Clay's Kitchen : Chili Recipes

Chili Recipes

© Copyright 1995-2017, Clay Irving <clay@panix.com>, Manhattan Beach, CA USA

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Rattlesnake Chili

Servings: 8

1 pound rattlesnake skinned, boned and de-rattled
1 pound pork shoulder lean, cooked
15 ounce green chiles, roasted
4 cups onions, chopped
3 cloves garlic, minced
8 ounce bacon
2 tablespoons corn meal
15 ounce can tomatoes, undrained
4 tablespoons chile powder
5 jalapeño peppers, sliced
1 tablespoon cumin
1 teaspoon oregano
1 tablespoon smooth peanut butter
⅓ ounce semisweet chocolate, ¼ bar
15 ounce kidney beans
15 ounce pinto beans
15 ounce black beans
4 ounce tequila gold

Rattlesnake preparation:
Skin, clean, par-boil and pick the meat from the bones. Larger rattlesnakes (6 footers and above) can be tough and stringy. The meat nearer the head and tail is always good. Three to four foot rattleshakes are usuable throughout. Be sure to keep enough of the larger rib bones as they make marvelous after supper toothpics.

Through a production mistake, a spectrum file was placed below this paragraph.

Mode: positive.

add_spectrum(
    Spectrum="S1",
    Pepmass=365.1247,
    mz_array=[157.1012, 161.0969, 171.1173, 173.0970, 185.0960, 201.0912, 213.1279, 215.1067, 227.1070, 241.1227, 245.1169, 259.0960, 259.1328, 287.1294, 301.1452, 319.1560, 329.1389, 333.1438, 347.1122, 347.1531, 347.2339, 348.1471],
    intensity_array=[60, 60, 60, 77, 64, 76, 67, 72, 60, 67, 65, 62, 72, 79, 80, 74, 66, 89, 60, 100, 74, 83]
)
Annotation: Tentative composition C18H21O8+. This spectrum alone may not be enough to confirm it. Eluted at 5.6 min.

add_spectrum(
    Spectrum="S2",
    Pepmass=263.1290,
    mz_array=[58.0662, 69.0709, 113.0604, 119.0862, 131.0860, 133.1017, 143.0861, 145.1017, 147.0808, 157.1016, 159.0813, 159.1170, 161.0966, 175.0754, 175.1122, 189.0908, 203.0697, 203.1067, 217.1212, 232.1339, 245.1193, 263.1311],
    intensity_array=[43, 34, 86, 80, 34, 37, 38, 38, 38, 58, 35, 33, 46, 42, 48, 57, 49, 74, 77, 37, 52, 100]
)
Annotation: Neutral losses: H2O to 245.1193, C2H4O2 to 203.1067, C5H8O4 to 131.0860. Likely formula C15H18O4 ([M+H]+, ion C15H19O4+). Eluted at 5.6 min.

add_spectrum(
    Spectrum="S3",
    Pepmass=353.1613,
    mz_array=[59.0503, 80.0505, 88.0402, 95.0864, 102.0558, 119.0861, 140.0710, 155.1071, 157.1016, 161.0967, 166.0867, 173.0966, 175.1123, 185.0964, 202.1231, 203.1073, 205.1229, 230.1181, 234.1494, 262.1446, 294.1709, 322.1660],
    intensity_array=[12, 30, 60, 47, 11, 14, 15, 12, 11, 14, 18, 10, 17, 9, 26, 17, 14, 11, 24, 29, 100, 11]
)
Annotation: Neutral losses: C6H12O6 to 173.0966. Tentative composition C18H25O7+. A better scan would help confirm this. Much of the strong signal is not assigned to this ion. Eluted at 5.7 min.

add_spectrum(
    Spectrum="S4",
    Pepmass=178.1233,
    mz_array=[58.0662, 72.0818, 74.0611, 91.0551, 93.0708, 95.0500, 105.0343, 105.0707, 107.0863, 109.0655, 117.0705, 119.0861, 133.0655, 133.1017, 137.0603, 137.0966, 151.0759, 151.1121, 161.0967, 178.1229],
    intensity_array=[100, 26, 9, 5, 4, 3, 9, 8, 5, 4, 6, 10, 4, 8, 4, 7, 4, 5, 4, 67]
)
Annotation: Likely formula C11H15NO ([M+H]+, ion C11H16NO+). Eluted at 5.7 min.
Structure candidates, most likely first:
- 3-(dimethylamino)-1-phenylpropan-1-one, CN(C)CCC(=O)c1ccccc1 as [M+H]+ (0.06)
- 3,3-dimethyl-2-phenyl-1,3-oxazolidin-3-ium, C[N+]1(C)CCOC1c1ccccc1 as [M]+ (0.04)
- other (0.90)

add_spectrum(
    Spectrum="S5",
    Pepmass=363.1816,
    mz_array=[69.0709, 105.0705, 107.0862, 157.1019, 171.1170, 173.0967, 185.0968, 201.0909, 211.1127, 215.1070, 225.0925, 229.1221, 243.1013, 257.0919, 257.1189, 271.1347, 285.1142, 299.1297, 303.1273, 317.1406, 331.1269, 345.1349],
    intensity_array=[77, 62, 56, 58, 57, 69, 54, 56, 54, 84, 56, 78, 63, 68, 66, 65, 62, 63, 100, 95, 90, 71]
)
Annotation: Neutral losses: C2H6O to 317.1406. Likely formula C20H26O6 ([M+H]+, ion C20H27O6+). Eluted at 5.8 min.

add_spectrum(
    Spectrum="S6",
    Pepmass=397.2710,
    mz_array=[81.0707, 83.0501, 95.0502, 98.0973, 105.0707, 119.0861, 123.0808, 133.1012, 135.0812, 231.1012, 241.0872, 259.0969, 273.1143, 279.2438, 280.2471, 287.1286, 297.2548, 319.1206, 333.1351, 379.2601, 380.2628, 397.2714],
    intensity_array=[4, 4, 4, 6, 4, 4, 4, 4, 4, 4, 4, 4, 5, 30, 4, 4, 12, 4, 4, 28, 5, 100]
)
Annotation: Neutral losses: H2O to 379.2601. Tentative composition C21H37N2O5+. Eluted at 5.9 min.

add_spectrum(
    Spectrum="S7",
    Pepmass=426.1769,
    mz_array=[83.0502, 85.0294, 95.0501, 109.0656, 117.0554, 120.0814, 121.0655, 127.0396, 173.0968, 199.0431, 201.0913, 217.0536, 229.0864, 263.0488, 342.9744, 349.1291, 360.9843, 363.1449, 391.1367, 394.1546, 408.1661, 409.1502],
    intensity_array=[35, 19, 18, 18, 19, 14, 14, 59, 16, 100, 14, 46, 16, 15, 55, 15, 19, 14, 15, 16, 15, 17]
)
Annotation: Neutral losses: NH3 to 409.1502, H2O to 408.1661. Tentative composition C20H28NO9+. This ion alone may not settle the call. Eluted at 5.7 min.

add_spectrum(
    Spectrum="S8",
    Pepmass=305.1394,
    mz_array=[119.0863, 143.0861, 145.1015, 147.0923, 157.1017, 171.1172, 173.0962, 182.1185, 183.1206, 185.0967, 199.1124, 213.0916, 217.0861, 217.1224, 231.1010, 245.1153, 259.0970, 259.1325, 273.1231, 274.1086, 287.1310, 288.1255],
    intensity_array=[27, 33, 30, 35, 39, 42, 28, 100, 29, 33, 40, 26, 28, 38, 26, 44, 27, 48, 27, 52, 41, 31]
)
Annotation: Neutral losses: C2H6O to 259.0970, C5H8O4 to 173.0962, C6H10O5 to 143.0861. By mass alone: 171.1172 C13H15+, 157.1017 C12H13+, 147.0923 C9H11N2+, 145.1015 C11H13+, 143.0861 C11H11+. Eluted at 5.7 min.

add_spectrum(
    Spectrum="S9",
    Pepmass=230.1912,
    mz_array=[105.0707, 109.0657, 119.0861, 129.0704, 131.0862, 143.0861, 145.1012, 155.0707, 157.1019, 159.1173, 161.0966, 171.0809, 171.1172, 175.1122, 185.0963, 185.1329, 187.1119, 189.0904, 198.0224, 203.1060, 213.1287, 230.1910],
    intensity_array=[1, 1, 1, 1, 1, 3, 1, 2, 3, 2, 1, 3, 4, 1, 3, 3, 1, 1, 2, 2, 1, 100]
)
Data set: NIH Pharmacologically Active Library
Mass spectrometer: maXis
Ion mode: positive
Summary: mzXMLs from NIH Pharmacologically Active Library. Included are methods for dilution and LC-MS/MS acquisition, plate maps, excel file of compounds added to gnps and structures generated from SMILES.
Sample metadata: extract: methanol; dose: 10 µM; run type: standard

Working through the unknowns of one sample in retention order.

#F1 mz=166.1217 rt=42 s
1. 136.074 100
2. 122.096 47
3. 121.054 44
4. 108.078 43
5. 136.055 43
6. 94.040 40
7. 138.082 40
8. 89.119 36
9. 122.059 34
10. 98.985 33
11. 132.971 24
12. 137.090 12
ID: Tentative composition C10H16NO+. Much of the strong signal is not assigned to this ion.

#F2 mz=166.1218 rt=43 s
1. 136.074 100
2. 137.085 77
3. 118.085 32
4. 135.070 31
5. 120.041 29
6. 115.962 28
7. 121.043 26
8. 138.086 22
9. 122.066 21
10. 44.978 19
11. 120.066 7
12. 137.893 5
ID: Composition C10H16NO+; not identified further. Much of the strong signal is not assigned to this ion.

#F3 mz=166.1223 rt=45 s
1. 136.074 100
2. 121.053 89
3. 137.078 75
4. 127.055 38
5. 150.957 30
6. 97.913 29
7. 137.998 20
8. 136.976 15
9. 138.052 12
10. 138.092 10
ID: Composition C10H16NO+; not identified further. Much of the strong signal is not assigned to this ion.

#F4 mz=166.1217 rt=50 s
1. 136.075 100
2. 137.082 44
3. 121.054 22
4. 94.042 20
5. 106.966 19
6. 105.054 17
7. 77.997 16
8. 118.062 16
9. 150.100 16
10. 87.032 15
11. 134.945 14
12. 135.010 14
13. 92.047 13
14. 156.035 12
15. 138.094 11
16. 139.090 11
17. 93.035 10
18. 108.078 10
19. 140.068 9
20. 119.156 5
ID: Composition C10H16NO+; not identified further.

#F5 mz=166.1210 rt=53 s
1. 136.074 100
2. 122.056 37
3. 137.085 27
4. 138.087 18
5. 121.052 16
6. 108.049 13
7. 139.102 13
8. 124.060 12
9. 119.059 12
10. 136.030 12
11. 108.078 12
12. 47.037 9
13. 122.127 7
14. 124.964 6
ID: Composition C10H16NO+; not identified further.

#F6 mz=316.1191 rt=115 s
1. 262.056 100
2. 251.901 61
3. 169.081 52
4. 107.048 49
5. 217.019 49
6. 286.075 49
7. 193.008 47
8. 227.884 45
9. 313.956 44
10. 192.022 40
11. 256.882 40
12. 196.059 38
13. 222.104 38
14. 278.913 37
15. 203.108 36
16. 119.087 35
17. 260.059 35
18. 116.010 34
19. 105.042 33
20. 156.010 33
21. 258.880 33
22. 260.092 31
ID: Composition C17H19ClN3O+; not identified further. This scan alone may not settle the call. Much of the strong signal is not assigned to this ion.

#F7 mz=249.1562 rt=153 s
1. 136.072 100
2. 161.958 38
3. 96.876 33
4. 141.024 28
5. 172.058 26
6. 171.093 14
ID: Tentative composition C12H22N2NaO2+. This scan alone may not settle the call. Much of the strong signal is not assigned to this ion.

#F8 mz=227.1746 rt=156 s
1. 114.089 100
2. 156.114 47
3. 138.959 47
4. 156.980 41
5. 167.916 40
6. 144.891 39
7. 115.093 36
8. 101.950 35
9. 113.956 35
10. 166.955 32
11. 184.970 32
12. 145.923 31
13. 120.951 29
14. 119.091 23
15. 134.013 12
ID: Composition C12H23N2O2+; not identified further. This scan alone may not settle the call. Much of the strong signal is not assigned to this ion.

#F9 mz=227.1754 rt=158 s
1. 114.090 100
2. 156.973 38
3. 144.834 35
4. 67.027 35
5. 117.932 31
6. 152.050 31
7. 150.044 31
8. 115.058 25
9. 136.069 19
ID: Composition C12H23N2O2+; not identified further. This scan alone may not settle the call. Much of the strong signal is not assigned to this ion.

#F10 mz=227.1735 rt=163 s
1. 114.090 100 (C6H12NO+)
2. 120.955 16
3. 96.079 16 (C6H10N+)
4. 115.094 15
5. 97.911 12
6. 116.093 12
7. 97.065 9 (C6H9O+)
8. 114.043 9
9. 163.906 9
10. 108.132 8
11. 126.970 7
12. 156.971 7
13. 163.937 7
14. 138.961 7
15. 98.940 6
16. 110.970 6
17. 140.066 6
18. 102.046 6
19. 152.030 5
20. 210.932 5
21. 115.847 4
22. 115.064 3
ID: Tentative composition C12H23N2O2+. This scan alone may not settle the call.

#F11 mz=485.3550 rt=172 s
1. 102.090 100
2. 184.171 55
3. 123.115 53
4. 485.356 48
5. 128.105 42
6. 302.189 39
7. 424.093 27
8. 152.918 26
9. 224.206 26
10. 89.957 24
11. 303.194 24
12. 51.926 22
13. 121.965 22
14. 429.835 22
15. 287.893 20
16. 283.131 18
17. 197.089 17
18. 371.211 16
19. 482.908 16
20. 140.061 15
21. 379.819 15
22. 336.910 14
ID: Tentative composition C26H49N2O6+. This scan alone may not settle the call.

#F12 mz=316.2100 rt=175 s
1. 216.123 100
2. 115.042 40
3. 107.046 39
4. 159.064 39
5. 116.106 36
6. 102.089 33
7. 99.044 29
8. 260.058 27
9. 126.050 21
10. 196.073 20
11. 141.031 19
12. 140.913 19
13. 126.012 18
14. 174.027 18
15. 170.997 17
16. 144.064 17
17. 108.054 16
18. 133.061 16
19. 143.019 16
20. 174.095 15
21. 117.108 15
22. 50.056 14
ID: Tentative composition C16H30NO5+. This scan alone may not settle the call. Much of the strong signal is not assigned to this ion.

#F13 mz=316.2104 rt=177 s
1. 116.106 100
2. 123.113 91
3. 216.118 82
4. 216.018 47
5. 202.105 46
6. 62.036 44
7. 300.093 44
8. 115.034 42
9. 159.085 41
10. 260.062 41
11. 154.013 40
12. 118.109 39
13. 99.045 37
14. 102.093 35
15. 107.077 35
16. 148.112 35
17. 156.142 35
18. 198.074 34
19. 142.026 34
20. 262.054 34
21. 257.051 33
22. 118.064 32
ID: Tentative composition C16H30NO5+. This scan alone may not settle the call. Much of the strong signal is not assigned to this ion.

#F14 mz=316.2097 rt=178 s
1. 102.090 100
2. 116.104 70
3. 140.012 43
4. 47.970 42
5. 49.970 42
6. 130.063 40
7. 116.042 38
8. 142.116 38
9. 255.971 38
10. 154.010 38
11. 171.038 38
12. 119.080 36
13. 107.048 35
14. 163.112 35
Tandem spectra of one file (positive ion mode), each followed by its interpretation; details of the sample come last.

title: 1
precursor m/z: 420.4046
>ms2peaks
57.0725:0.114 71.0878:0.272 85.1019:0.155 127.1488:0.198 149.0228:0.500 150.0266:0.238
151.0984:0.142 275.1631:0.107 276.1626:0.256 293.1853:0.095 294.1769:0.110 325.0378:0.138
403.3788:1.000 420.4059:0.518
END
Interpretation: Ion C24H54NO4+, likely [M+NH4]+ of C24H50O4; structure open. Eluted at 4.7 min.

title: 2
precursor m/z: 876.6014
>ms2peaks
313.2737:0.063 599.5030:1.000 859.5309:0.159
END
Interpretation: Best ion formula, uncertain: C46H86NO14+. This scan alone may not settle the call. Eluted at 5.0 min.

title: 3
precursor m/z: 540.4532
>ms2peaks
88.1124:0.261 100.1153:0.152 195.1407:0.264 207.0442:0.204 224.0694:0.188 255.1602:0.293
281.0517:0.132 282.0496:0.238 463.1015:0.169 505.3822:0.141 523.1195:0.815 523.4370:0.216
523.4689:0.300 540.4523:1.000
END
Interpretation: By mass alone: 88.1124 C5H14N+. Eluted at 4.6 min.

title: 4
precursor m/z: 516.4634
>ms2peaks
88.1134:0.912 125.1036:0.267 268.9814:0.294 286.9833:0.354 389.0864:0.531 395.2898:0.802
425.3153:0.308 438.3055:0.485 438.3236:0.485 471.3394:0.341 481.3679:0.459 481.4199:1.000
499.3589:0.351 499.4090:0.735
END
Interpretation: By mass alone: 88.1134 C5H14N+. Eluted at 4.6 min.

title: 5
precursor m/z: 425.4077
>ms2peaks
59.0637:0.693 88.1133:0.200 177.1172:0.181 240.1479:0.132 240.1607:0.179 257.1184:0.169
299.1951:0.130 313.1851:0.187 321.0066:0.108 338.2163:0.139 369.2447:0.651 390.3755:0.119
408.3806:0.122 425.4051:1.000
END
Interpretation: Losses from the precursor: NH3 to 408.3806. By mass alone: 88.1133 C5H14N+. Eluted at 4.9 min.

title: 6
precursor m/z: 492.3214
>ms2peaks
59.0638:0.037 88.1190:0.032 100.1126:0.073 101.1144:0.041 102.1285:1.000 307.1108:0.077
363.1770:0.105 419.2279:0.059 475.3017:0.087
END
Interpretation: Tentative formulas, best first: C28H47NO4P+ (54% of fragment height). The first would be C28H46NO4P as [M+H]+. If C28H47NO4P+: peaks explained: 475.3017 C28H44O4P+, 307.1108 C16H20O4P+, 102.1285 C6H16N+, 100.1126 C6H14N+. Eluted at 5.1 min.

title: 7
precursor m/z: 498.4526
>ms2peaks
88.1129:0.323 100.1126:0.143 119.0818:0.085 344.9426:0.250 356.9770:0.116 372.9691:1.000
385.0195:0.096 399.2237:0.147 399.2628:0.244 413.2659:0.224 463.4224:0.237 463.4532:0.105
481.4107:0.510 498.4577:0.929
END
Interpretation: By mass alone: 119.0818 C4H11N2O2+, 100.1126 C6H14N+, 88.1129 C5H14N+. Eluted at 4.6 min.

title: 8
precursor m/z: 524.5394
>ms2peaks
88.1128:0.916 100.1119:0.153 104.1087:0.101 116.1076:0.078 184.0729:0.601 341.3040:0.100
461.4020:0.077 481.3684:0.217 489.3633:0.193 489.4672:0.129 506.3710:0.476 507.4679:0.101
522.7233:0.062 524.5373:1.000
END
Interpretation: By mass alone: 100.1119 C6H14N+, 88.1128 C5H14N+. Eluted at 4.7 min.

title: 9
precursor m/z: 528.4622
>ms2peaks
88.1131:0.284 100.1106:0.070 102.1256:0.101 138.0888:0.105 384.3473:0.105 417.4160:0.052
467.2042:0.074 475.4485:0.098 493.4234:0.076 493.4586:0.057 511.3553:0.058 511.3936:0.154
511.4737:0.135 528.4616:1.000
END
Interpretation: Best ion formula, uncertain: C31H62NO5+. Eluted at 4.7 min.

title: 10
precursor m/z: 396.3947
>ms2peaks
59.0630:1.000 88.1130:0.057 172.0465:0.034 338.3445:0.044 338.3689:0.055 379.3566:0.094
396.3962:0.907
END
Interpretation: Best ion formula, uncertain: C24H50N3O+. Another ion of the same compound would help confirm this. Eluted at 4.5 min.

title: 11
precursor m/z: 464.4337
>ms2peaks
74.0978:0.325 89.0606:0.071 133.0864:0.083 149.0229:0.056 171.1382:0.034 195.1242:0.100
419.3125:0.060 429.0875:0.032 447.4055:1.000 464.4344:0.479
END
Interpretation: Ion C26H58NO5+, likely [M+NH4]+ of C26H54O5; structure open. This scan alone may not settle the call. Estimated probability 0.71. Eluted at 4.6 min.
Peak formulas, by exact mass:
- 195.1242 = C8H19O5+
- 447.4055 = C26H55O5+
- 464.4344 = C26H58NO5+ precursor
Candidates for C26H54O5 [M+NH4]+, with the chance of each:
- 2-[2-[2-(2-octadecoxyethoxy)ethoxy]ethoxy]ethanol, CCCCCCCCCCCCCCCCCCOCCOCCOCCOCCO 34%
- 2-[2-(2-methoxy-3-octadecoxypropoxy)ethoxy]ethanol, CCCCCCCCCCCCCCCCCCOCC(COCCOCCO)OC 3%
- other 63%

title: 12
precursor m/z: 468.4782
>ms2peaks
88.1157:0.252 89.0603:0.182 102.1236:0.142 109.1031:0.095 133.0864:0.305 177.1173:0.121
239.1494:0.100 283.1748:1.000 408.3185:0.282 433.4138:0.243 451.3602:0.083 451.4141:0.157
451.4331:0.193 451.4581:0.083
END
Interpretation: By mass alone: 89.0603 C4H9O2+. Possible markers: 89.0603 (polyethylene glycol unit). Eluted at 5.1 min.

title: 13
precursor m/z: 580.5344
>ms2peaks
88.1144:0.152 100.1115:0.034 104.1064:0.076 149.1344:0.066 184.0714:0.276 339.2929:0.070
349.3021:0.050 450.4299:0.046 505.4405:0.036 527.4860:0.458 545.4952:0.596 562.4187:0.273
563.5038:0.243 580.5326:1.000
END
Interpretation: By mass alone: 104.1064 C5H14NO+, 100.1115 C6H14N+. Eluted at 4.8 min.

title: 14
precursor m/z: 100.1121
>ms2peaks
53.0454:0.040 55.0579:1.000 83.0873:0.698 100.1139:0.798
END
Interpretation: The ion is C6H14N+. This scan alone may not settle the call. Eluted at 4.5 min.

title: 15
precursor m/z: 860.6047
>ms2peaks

Pork Shoulder preparation: trim off excess fat, then roast or grill until medium done. Discard the excess fat and keep the drippings for other recipies. In a stockpot, combine the cans of beans, undrained, along with the spices, garlic and undrained canned tomatoes (I used Rotel tomatoes). While simmering, roast fresh jalapeño and green chilies over a low fire. Fry the bacon, cast iron skillet on an open fire is best but do what you can. Drain bacon and set aside. Remember to stir often! Don't let your mixture stick to the bottom of the stock pot! The taste of "burned bottom" is disasterous and can't be undone. Add your choice of meat. I used the rattlers that scared our cattle, the bacon AND some pork shoulder. Pull the pork, crumble the bacon prior to adding to the stock pot. Stir and simmer. Stir some more. Skin and dice the roasted peppers and chiles. Add them to the mixture. Stir some more. Add the semisweet chocolate, peanut butter into the mix . Stir some more. After about four hours of total simmering, add the onions, tequila. Stir and simmer. About now the flavorful smell is driving the men wild with only one question on their minds, "When do we eat!". Cookie isn't intemindated and mindfully stirs some more. Add corn meal slowly to thicken the mixture to your desired texture. You can't call my chili soup or paste! There's a special touch to get the thickness just right. Six hours have passed and we're ready to eat! I make sure to save off some of chili as I made more than enough for everyone. Tomorrow is another day and the chili gains in taste as it sits. Remember the pork drippings? I added them back into the chili on the fourth hour of simmering. This recipe was created in out of door, primitive conditions. I revived the recipe in my Florida kitchen especially for this posting to BigOven.com This recipe is for experienced cooks as I have not included temperatures or time intervals. Each session is a bit different when it comes to cooking out of doors.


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